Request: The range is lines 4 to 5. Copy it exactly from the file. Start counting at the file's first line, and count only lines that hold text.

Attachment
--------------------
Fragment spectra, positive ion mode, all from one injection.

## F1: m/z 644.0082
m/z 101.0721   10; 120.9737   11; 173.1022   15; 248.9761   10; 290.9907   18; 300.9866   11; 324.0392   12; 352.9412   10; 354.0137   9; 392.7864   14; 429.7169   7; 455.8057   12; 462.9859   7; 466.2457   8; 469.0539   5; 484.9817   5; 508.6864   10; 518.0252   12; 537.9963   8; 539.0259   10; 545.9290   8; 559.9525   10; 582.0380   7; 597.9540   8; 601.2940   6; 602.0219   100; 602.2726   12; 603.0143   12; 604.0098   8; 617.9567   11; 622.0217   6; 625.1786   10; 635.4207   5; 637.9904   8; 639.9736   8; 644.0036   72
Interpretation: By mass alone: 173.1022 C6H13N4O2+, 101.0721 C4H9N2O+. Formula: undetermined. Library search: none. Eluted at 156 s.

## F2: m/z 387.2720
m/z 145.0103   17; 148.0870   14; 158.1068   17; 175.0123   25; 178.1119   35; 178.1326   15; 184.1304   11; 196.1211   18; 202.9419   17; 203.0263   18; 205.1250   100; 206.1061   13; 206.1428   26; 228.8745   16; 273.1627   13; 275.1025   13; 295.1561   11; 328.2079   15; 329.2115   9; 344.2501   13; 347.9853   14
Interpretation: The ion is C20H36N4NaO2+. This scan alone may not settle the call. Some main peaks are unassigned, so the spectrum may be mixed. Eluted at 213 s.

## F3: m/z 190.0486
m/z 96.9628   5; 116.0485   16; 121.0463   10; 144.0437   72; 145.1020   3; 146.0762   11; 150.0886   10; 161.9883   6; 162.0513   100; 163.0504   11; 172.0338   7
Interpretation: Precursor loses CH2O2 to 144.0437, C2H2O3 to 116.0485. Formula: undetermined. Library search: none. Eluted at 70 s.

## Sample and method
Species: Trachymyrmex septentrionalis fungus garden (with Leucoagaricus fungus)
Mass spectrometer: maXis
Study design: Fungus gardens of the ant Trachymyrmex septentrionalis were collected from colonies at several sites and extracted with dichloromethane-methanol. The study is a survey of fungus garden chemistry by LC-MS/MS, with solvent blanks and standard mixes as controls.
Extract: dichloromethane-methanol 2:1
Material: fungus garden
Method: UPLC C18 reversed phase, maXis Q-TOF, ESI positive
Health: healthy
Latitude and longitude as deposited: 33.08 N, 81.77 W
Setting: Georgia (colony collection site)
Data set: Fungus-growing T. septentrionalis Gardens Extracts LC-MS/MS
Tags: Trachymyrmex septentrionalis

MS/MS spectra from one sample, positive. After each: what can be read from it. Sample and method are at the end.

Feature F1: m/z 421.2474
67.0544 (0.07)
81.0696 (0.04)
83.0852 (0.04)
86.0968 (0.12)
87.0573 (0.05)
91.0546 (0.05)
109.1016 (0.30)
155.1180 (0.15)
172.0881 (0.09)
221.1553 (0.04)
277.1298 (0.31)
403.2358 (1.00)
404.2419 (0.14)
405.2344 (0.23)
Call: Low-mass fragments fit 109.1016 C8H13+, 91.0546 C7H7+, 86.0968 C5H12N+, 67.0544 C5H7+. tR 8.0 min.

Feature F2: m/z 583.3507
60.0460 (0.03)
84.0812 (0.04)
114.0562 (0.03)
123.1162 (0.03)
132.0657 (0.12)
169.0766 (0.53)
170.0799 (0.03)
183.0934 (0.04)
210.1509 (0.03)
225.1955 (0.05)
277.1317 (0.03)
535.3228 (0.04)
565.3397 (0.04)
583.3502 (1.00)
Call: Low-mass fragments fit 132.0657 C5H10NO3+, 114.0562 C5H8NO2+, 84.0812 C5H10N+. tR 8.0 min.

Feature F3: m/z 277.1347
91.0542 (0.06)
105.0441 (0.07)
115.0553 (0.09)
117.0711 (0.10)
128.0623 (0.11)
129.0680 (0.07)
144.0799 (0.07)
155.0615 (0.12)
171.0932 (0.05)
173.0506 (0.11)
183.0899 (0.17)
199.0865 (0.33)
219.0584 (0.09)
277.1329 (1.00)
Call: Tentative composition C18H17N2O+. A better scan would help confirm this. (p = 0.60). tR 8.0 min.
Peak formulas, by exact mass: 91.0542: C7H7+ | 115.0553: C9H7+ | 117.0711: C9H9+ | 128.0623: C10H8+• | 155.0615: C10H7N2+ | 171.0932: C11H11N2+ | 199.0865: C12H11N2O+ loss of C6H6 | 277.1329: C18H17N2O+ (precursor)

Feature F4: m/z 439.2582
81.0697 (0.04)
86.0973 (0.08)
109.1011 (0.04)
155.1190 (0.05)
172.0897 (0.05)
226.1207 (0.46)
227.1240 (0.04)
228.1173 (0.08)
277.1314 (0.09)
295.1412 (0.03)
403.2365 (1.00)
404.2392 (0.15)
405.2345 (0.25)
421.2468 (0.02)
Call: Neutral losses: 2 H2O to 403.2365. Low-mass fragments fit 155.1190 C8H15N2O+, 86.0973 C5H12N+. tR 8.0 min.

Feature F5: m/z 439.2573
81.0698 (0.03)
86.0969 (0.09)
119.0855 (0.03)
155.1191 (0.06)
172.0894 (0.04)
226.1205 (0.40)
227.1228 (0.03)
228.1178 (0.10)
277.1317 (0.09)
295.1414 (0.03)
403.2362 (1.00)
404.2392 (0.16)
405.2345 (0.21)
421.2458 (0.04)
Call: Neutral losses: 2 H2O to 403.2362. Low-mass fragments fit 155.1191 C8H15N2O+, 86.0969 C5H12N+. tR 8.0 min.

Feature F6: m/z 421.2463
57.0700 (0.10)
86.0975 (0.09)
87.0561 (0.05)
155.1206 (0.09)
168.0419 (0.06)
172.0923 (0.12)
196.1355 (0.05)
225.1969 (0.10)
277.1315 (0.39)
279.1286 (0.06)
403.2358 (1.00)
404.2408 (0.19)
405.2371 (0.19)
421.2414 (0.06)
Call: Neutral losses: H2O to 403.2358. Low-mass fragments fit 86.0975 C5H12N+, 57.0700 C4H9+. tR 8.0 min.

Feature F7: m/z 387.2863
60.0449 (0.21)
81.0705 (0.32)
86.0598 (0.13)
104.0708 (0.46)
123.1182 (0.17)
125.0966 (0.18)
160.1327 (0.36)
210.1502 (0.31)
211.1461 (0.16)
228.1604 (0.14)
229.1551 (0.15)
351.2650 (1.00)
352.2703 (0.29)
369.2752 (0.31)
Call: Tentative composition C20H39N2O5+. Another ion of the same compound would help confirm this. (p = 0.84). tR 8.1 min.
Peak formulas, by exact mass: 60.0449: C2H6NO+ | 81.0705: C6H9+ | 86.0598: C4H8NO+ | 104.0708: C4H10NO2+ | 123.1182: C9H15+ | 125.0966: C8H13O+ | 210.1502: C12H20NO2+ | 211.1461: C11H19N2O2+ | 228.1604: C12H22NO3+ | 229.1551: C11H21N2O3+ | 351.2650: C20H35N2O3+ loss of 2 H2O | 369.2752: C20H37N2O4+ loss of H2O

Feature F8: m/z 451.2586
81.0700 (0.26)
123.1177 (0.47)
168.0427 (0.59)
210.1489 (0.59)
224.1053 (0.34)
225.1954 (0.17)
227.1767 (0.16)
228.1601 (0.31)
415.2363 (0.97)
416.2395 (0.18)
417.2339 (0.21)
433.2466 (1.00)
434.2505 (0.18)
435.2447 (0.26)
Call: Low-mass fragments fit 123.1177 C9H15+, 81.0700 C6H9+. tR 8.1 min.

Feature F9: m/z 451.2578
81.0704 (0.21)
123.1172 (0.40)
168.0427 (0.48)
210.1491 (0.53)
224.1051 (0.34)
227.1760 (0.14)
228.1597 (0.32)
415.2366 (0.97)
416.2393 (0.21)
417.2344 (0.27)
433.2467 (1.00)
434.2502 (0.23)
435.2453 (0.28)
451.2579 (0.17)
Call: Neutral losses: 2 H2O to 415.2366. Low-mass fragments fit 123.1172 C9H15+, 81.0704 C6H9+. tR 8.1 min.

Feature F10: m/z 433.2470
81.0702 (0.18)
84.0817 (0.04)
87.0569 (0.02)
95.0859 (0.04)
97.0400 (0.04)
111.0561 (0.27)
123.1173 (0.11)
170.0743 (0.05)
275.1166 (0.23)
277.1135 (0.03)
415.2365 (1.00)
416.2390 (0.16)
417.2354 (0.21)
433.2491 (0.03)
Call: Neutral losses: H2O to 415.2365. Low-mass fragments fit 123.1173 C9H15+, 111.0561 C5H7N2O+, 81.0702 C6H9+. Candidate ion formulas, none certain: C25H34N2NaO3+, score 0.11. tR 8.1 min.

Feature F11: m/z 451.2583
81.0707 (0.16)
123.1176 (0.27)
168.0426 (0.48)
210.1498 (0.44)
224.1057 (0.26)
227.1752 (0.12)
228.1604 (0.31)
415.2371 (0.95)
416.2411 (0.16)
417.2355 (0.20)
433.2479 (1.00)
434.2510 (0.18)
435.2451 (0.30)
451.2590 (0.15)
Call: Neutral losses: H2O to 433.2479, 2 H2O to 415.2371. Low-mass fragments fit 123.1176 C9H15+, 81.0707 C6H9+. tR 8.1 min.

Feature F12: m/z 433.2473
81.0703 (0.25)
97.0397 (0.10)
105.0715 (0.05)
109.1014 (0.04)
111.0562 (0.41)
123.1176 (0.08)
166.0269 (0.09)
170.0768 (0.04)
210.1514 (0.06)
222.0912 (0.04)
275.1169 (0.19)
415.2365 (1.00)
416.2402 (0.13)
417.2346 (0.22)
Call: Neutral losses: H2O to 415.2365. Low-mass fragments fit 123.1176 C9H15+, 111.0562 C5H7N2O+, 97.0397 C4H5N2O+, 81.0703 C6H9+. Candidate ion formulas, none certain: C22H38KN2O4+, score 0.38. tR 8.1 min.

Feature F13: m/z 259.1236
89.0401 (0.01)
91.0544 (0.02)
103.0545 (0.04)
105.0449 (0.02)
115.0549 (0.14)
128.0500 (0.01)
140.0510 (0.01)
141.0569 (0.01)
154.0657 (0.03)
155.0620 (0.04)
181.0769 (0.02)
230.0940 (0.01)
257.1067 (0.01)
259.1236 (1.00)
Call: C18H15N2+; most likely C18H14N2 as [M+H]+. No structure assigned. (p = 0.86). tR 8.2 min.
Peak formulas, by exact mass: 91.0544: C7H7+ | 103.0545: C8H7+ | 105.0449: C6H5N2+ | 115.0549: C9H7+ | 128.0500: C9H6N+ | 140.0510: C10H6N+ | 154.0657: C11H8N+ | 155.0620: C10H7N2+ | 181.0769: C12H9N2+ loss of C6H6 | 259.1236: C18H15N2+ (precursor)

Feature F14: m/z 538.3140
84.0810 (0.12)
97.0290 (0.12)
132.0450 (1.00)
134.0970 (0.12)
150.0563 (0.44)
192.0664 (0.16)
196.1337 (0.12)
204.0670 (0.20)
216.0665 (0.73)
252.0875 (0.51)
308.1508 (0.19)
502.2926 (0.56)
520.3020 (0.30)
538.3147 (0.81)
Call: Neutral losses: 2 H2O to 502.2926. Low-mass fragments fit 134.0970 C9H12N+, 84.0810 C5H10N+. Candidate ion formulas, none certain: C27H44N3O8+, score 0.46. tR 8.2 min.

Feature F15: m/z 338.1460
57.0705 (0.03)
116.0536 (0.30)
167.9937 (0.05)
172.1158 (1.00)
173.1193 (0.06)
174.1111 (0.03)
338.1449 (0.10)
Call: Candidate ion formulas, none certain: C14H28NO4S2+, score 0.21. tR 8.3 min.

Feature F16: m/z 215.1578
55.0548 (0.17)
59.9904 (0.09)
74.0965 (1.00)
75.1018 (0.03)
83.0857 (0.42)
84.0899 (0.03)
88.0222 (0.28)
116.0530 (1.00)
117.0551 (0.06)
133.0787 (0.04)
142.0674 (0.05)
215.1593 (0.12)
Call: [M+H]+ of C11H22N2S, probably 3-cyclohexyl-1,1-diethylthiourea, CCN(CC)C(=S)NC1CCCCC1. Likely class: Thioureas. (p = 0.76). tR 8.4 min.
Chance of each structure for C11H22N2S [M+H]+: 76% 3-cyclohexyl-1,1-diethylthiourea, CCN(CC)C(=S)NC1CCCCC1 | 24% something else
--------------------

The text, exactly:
Interpretation: By mass alone: 173.1022 C6H13N4O2+, 101.0721 C4H9N2O+. Formula: undetermined. Library search: none. Eluted at 156 s.

## F2: m/z 387.2720